It is reported that the world’s second tallest man, 7-foot-9 inches, has saved the life of a nearly extinct baiji dolphin in China by reaching deep into the stomach of a sick female baiji to extract several fragments of Styrofoam.
The sickened dolphin washed ashore near the Yangtse port city of Wuhan.
The first tallest man in the world, said to be Japanese and nearly 8-foot in height, reportedly refused to take part in the procedure.
The exceedingly rare white baiji dolphin, a freshwater sea mammal with a long, narrow, slightly upturned beak, has enraptured the Chinese people who have named her Chenguang, which translates to morning light.
Shy and almost blind, the baiji dates back 20 million years.
It is estimated that no more than half a dozen individuals remain alive in Chinese waters.
None has survived in captivity.
Once fully recovered, Chenguang will be released into the Yangtse River under close supervision with the hope that she finds a mate with which to reproduce and thus help prevent the species from becoming extinct.
At a hospital-aquarium in Wuhan, physicians failed to remove the Styrofoam in Chenguang’s stomach with surgical instruments because the embedded fragments could not be grasped with the certainty of not further harming the baiji, an unusually large specimen, nearly 8-and-a-half feet in length.
The arms of ordinary Chinese were simply too short to reach through the dolphin’s throat into her stomach
Bao Xishun, 52, a 7-foot-9-inch herdsman who is listed in the Guinness world records as the world’s second tallest human, was summoned from the nearby Chinese region of Inner Mongolia.
The official summons came after the 8-foot Japanese, unnamed but reportedly living in Hiroshima, refused the initial summons to try and save the sickened, nearly extinct dolphin.
No reason was offered for the Japanese giant’s refusal, although the Chinese and Japanese are long-term adversaries, and the speculation in China was that the Japanese government ordered the 8-foot Japanese to reject the summons.
The Japanese government has refused to comment publicly on the subject.
What would the Chinese have done were Bao Xishun made unavailable?
They would have summoned the now-retired world-famous basketball player Yao Ming from the Houston Rockets in the USA; Yao is listed at 7-foot-6 inches.
In a surgical procedure shown and re-shown on Chinese nationwide television to the largest number of TV viewers recorded anywhere, not just in China, six technicians carefully restrained the sedated dolphin while Bao Xishun slid his latex-enclosed 44-inch long arm down her throat into her stomach to extract five irregular sized fragments of Styrofoam.
It was a delicate procedure for such a large man, especially since the dolphin was sedated rather than anesthetized. In the baiji’s weakened condition there was fear that anesthesia might kill her.
Wuhan aquarium authorities declared the procedure an unqualified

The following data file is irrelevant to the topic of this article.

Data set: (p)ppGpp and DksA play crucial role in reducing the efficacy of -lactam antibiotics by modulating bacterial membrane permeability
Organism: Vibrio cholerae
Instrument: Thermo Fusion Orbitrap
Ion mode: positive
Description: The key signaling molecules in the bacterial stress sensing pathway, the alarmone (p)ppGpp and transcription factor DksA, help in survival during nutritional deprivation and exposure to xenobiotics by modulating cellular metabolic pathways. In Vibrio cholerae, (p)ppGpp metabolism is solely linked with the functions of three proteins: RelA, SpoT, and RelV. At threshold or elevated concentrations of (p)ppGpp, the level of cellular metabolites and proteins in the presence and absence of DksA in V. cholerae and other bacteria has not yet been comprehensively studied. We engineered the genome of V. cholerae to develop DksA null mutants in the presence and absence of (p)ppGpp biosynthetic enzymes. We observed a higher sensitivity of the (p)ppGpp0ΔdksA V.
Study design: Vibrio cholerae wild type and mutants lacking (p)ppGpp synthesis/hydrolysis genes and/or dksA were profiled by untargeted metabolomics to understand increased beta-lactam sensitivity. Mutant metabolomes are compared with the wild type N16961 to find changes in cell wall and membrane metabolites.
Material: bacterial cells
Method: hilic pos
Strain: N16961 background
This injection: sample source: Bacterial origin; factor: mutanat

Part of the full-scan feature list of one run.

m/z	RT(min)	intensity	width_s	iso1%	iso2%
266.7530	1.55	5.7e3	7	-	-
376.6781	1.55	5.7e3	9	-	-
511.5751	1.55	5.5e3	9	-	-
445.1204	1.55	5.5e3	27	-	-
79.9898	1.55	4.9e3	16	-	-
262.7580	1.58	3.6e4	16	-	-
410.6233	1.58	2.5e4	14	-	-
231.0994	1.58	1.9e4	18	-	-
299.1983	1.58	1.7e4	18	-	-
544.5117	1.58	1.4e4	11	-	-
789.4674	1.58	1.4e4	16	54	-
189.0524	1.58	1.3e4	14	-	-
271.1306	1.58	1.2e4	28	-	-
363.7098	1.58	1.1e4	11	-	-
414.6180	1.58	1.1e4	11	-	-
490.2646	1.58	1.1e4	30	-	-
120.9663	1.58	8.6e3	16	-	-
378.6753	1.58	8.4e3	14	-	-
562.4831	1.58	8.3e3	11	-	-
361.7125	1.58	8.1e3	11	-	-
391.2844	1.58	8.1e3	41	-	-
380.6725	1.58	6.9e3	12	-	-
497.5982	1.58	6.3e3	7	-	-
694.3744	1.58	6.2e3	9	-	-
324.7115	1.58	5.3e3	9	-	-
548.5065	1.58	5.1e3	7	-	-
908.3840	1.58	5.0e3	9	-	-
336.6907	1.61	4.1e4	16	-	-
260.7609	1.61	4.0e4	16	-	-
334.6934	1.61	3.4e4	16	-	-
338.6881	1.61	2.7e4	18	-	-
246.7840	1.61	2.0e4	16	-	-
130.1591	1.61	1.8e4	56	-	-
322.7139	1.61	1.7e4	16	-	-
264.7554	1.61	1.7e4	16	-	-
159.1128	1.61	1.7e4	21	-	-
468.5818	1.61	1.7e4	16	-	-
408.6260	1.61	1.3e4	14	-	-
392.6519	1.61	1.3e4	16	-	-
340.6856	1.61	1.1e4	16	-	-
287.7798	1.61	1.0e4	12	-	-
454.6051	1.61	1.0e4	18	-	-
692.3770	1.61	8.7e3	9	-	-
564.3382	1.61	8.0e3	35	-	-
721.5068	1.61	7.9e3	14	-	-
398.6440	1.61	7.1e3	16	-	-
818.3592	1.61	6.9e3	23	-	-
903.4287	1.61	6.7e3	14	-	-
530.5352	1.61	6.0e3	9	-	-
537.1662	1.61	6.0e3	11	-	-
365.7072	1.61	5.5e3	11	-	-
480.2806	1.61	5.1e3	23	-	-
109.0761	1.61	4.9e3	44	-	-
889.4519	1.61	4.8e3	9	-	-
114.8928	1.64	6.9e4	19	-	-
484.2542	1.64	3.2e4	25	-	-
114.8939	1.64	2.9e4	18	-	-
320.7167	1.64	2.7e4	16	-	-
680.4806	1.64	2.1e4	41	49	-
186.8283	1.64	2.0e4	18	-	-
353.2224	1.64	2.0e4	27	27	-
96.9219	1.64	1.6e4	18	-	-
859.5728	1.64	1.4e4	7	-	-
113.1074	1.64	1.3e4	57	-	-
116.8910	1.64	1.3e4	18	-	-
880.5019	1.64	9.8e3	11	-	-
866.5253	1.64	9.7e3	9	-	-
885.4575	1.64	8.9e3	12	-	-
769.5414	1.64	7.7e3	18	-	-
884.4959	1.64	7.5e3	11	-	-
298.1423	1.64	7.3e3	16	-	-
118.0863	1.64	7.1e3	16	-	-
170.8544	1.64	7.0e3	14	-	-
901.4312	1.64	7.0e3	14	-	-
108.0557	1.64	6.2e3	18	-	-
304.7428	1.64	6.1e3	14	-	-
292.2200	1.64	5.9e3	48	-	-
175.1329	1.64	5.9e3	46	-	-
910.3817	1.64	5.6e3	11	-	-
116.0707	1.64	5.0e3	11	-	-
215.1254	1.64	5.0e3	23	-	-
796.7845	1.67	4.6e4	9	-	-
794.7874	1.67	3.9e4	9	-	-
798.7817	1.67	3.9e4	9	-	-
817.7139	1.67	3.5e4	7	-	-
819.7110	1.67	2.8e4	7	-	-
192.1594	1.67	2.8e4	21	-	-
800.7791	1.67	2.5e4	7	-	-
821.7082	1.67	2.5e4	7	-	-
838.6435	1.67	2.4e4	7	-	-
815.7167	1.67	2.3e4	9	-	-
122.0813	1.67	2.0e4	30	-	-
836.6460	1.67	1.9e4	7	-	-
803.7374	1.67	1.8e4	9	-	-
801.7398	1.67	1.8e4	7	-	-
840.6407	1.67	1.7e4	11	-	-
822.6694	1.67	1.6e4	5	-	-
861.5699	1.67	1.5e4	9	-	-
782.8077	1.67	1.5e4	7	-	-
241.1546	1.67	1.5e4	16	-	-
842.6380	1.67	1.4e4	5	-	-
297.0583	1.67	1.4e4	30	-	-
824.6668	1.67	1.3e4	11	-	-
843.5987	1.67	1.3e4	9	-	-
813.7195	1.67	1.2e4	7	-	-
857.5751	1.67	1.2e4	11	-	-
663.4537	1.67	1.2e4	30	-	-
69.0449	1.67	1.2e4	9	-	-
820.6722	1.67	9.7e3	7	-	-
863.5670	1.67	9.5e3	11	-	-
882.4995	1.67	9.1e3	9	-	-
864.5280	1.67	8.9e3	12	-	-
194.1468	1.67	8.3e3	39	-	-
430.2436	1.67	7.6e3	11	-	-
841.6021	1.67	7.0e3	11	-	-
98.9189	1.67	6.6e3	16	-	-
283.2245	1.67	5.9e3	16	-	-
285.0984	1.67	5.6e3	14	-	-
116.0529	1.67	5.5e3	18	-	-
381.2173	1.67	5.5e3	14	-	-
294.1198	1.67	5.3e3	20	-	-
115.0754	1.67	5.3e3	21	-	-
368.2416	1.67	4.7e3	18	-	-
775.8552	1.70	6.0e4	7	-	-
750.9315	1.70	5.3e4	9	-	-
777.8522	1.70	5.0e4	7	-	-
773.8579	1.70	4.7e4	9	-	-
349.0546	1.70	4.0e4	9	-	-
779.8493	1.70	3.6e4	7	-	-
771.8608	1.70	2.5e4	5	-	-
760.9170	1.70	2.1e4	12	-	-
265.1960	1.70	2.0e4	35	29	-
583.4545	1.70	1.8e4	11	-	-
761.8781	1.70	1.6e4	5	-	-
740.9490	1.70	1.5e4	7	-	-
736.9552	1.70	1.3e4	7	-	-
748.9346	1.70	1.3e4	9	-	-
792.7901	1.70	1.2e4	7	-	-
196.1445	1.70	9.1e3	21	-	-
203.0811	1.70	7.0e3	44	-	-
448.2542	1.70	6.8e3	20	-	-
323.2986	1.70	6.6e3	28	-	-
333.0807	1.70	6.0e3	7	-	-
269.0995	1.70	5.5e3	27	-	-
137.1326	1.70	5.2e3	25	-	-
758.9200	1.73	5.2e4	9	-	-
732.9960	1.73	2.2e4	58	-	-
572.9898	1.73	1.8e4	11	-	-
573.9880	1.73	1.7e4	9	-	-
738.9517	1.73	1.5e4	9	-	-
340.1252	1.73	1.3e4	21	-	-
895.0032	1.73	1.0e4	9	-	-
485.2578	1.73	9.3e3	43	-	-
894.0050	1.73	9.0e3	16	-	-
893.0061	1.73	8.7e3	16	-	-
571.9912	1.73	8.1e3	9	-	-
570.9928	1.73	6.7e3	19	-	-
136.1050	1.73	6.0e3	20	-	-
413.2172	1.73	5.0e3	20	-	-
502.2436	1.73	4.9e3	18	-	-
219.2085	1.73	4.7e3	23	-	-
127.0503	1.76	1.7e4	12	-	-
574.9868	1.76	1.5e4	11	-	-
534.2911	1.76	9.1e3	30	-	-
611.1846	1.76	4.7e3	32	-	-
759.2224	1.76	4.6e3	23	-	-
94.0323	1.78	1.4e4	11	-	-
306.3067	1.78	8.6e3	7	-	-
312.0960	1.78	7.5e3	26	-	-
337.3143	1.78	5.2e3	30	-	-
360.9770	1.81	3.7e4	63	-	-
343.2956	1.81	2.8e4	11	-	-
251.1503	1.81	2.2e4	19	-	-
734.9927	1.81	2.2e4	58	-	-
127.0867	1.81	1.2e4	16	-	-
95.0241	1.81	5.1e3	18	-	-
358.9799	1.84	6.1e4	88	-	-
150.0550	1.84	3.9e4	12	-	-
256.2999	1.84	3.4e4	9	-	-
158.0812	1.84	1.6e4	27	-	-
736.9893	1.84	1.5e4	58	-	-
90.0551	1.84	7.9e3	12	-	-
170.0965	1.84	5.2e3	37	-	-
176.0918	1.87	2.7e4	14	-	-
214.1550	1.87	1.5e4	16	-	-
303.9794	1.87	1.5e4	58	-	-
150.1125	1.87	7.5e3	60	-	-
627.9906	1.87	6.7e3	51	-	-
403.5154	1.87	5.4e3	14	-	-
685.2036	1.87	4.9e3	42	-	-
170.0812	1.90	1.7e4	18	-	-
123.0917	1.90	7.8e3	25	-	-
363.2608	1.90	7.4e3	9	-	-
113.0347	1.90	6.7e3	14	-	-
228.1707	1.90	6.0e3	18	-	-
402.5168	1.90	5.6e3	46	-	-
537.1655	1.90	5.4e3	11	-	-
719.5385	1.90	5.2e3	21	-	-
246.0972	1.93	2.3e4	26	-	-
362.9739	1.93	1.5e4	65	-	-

success. In gratitude, the Chinese government presented the 7-foot-9-inch Bao Xishun with a “valuable gift,” which however was unspecified.
According to Chinese news agencies, Chenguang is recovering on schedule and swimming in the Wuhan aquarium. It was not yet determined when she would be released into the Yangtse River.
Were the surgical procedure a failure, relations between China and Japan, aggrieved as they are, would have rapidly worsened, possibly to the point of violent aggression.
Is it possible that the death of a severely endangered dolphin could devolve into an actual war between China and Japan?
Remember “Remember the Maine”?
Remember the Archduke Franz Ferdinand?
Remember the “terrorist” assaults of 9/11 provoking an American war against the wrong countries?
It is entirely possible that the death of Chenguang, the beloved, sickened baiji dolphin, would constitute a casus belli.
Current matters aside, The Japanese have been criticized worldwide for their relentless whale hunting, in the process of which they have not only slaughtered whales but dolphins.
For their part, the Japanese have accused the Chinese of disregarding environmental safeguards on land and sea as they zealously set about their metamorphosis from primitive communist totalitarianism to elite techno-industrial player in the global empire.
According to Japan, China’s hell-bent industrialization has not only damaged the environment, possibly irreparably, it has trampled on the most basic human rights, as demonstrated in its criminal annexation of Tibet.
As the official Japanese response phrased it: Lhasa, Tibet’s capital, now resembles any other high-elevation Chinese city rather than the sanctified mountain kingdom it had been for centuries.
The Chinese GDP (Gross Domestic Product) has overtaken both Japan and the United States to become the highest in the world.
Most wealthy industrialized countries wish to maintain at least an illusion of wilderness; hence, the prevailing theory of the Chinese obsession with the sickened baiji dolphin whom they themselves have made virtually extinct.
It is rather like hanging a multi-million dollar Van Gogh in, say, Mobil Oil’s corporate boardroom.
Question: Once the globe–every particle, in and out of consciousness–is colonized, would a robotic, sickened, female baiji dolphin provide the cachet of a “natural,” sickened, female baiji dolphin?
Officially, the answer would be a resounding yes.